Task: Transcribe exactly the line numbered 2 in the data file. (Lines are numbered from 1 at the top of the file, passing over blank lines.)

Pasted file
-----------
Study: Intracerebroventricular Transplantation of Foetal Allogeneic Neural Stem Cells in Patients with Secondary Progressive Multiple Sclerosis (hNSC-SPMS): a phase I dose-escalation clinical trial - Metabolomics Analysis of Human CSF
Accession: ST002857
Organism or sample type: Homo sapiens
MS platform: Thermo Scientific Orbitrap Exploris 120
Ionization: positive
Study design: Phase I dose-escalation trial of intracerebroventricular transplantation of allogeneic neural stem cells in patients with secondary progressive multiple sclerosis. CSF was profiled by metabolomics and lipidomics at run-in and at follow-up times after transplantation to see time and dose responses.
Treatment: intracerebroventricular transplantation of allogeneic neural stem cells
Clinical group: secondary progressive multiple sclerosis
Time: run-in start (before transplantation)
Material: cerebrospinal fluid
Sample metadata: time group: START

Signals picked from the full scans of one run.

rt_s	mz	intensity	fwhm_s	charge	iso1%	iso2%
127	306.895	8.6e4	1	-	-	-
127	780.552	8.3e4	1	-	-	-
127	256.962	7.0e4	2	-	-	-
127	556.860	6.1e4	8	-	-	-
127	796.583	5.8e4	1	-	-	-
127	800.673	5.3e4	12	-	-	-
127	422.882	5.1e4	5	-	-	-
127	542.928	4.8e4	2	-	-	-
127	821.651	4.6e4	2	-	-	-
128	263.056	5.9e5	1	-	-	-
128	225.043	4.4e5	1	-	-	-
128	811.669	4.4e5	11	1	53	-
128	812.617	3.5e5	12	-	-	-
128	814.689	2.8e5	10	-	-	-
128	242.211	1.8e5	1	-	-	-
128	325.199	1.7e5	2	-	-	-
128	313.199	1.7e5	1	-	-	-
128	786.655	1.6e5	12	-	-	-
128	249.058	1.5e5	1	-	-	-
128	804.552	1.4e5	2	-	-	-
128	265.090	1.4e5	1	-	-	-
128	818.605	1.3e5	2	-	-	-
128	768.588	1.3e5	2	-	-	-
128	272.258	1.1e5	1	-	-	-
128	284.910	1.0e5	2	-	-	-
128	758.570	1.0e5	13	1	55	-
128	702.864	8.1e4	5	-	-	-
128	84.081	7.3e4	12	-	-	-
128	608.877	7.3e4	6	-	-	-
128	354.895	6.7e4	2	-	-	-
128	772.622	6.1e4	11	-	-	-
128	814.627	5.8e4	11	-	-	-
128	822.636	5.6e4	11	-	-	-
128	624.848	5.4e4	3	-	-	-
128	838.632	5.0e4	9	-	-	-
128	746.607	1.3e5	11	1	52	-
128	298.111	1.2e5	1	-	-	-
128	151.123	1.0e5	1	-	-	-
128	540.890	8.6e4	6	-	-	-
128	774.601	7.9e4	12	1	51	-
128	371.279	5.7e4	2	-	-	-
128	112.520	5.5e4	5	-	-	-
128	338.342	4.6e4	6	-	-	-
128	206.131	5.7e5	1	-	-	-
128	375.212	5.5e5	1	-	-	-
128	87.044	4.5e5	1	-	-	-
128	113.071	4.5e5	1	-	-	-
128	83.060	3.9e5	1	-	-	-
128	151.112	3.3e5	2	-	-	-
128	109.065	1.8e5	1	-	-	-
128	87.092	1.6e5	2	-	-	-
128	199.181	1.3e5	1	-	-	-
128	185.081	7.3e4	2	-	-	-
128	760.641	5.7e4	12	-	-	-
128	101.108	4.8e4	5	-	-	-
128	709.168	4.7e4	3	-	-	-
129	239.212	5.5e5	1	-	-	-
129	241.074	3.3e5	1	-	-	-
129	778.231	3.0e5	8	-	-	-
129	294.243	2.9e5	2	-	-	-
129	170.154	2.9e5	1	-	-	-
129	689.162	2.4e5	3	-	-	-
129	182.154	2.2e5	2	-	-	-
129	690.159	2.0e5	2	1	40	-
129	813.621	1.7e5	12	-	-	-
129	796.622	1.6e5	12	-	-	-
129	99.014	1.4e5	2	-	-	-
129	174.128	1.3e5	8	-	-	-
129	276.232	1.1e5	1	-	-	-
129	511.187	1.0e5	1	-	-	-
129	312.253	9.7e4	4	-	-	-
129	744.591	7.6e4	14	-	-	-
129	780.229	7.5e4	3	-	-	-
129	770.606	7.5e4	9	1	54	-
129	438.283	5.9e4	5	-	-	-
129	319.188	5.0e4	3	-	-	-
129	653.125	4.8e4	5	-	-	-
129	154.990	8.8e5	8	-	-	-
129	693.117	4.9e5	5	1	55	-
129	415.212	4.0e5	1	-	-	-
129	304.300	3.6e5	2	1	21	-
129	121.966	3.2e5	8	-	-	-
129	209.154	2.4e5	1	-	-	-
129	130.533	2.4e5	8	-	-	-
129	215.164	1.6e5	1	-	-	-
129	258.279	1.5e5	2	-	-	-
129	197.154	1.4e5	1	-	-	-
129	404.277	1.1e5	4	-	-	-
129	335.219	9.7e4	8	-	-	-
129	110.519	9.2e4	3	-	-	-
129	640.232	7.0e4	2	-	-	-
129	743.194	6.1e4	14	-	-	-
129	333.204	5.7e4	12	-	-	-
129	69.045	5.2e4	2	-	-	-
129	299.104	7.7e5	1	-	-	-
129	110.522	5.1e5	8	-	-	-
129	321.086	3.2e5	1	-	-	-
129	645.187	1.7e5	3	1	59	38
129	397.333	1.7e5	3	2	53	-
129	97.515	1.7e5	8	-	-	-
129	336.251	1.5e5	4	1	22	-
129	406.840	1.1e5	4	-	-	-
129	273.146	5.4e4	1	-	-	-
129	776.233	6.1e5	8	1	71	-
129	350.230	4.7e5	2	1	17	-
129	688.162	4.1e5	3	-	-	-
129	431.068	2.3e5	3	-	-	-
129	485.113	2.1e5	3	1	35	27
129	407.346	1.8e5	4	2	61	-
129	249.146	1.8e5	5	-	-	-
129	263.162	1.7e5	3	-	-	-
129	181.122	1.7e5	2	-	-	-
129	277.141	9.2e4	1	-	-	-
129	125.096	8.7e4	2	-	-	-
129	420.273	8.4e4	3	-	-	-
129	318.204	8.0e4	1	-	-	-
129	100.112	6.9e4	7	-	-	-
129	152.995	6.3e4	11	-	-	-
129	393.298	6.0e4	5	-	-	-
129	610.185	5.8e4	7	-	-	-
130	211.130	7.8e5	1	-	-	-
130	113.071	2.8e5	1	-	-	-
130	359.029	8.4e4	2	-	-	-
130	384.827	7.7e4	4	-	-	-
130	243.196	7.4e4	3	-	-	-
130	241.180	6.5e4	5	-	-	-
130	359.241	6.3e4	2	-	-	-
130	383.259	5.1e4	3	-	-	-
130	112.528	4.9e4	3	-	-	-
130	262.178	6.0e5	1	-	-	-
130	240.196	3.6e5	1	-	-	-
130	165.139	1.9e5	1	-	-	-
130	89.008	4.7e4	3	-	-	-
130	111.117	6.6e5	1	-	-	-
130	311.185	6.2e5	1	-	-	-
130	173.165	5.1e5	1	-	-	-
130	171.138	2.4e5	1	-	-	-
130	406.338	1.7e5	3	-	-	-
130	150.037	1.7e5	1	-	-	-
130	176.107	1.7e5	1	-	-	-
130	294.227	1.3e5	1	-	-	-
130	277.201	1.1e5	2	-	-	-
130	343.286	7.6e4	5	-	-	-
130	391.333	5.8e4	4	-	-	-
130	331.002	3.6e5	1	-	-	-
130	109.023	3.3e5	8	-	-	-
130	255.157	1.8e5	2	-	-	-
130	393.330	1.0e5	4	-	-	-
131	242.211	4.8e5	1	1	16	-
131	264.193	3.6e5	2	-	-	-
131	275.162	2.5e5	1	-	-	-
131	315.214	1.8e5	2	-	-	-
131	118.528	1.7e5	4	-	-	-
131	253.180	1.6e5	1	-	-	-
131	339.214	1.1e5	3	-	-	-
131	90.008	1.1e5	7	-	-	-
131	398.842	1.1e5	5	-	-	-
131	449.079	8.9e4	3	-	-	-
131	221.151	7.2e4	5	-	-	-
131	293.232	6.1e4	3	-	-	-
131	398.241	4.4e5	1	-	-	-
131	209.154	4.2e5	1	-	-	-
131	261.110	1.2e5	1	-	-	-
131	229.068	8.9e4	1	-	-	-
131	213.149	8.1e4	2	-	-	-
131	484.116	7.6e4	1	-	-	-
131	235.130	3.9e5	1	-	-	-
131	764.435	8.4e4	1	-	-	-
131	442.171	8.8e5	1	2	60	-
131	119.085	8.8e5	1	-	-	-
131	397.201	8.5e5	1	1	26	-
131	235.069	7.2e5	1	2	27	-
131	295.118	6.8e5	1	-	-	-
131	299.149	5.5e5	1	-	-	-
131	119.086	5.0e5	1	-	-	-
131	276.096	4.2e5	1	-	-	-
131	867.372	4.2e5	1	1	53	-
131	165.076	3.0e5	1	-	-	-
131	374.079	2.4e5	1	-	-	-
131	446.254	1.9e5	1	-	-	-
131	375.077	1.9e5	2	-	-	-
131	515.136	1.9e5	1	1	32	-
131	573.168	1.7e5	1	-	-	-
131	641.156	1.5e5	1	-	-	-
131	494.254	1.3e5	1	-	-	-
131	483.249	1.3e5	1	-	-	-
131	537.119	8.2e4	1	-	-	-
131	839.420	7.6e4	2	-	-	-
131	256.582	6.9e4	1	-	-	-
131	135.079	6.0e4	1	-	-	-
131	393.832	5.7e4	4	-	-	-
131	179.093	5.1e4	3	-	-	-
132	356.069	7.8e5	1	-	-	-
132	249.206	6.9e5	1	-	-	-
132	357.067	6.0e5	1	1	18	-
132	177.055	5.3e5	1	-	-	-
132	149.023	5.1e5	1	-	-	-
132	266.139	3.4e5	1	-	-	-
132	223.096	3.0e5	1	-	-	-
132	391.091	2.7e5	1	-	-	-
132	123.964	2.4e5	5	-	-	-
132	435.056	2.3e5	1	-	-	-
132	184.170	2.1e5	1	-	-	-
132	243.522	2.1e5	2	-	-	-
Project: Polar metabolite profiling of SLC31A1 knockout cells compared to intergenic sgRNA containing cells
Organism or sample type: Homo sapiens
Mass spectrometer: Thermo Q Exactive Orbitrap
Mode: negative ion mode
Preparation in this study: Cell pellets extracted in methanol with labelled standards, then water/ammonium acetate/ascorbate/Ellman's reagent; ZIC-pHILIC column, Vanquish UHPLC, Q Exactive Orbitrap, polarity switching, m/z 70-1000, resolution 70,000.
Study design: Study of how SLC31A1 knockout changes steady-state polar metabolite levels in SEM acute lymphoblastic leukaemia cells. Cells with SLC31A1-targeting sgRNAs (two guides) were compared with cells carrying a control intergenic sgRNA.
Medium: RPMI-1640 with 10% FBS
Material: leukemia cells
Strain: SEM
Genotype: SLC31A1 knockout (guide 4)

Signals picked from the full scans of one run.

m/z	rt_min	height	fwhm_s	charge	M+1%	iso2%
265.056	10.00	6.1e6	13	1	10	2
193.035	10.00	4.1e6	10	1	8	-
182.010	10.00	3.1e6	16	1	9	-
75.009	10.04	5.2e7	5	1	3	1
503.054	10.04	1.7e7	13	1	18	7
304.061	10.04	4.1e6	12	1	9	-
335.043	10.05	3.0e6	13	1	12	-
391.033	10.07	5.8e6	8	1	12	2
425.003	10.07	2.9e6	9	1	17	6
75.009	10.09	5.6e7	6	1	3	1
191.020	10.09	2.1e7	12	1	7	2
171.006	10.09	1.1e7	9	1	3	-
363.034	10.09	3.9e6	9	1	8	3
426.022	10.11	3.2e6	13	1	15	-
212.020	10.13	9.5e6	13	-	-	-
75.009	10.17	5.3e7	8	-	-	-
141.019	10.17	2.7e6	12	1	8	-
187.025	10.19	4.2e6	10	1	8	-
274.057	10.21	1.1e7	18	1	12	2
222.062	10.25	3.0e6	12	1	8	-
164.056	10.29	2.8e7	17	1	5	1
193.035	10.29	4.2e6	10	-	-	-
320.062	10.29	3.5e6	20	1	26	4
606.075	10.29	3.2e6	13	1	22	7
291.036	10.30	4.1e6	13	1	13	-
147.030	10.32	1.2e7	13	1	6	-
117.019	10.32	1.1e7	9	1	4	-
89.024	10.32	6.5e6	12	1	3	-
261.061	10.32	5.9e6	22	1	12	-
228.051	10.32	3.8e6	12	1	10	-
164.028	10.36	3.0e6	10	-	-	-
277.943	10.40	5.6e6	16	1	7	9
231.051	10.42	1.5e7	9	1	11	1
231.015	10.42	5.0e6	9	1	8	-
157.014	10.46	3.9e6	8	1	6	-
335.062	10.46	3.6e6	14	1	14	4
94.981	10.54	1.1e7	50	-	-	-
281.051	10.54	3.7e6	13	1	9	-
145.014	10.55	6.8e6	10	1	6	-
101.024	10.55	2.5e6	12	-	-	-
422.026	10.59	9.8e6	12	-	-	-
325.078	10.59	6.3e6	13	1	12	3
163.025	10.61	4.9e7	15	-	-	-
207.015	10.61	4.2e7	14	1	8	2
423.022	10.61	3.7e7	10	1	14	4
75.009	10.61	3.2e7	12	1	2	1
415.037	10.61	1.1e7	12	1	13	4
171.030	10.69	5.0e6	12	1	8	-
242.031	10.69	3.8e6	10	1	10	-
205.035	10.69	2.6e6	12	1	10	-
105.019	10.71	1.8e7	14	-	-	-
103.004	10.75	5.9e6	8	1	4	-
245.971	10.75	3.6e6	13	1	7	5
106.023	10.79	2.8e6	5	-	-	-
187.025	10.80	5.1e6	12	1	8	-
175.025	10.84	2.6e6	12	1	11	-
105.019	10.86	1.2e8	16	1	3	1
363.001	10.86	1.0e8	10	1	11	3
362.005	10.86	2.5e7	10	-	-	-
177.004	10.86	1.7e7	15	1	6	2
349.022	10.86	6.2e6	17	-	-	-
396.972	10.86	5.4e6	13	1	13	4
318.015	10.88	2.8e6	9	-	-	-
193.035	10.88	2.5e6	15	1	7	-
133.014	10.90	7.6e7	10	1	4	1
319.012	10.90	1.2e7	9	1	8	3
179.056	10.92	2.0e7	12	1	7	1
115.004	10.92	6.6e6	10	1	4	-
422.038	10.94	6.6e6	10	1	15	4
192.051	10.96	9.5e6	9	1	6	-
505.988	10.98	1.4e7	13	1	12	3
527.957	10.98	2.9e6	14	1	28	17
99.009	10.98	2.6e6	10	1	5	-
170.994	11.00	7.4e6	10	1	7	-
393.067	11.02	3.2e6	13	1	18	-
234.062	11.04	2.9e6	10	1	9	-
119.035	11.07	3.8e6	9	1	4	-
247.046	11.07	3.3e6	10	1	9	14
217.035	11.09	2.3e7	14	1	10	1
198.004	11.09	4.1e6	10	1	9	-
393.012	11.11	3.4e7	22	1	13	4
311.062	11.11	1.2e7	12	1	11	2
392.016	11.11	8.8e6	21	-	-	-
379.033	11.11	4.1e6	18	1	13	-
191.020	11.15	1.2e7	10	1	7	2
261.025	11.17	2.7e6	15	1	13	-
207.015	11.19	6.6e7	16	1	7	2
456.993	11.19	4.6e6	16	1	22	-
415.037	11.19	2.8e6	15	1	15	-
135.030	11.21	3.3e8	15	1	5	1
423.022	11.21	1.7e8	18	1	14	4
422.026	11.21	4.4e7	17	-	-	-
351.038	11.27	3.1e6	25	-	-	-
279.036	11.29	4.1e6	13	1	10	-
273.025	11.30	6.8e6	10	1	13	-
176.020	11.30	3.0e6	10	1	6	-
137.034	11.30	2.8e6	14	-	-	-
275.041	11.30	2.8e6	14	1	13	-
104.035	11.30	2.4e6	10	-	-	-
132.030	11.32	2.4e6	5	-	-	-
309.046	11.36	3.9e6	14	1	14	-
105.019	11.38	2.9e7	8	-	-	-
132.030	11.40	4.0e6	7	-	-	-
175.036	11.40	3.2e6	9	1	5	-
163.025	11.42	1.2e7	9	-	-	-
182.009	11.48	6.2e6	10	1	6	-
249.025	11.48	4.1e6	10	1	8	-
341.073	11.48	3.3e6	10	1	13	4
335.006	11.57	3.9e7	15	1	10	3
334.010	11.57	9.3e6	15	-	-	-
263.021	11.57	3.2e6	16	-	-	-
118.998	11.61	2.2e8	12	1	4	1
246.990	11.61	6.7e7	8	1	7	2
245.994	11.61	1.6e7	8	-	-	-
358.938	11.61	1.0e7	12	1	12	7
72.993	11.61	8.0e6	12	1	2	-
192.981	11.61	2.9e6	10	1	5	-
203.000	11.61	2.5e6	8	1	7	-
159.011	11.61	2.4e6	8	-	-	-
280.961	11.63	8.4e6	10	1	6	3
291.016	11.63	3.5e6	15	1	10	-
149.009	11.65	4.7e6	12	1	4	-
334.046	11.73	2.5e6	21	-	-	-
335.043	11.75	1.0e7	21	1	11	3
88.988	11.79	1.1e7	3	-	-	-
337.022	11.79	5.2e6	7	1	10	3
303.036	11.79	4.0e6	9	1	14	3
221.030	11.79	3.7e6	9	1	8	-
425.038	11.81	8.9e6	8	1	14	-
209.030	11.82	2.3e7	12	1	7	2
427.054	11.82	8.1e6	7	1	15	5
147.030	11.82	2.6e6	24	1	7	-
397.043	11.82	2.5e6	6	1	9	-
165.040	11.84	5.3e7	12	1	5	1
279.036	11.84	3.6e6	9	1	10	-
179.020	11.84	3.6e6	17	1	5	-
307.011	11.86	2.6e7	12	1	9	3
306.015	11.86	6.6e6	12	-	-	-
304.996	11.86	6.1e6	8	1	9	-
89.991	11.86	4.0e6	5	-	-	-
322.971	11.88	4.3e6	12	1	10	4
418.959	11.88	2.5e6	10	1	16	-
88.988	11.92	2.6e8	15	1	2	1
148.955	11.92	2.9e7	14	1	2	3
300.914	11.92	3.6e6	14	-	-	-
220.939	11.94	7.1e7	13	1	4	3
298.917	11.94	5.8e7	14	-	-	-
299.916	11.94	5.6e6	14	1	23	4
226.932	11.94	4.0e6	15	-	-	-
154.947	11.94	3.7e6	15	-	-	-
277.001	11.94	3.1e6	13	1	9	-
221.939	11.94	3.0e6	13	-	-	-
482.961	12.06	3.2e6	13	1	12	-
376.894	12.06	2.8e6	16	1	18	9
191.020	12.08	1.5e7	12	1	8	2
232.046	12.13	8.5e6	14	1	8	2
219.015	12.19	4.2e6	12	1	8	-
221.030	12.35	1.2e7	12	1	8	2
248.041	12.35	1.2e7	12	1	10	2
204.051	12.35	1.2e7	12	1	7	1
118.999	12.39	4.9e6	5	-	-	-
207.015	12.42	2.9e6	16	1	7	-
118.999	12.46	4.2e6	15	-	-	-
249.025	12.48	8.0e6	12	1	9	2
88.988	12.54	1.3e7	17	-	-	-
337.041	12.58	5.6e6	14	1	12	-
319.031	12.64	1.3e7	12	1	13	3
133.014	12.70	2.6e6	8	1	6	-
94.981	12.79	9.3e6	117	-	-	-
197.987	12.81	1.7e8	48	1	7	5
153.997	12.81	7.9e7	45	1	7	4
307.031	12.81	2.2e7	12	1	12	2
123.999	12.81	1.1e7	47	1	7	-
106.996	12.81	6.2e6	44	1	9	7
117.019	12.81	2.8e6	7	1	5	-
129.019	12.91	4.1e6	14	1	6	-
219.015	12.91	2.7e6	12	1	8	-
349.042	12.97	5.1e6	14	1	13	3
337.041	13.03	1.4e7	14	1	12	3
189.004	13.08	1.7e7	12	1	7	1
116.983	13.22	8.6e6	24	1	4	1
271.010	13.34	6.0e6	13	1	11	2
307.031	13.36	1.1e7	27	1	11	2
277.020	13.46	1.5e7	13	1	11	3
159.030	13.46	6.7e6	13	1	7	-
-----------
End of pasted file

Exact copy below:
Accession: ST002857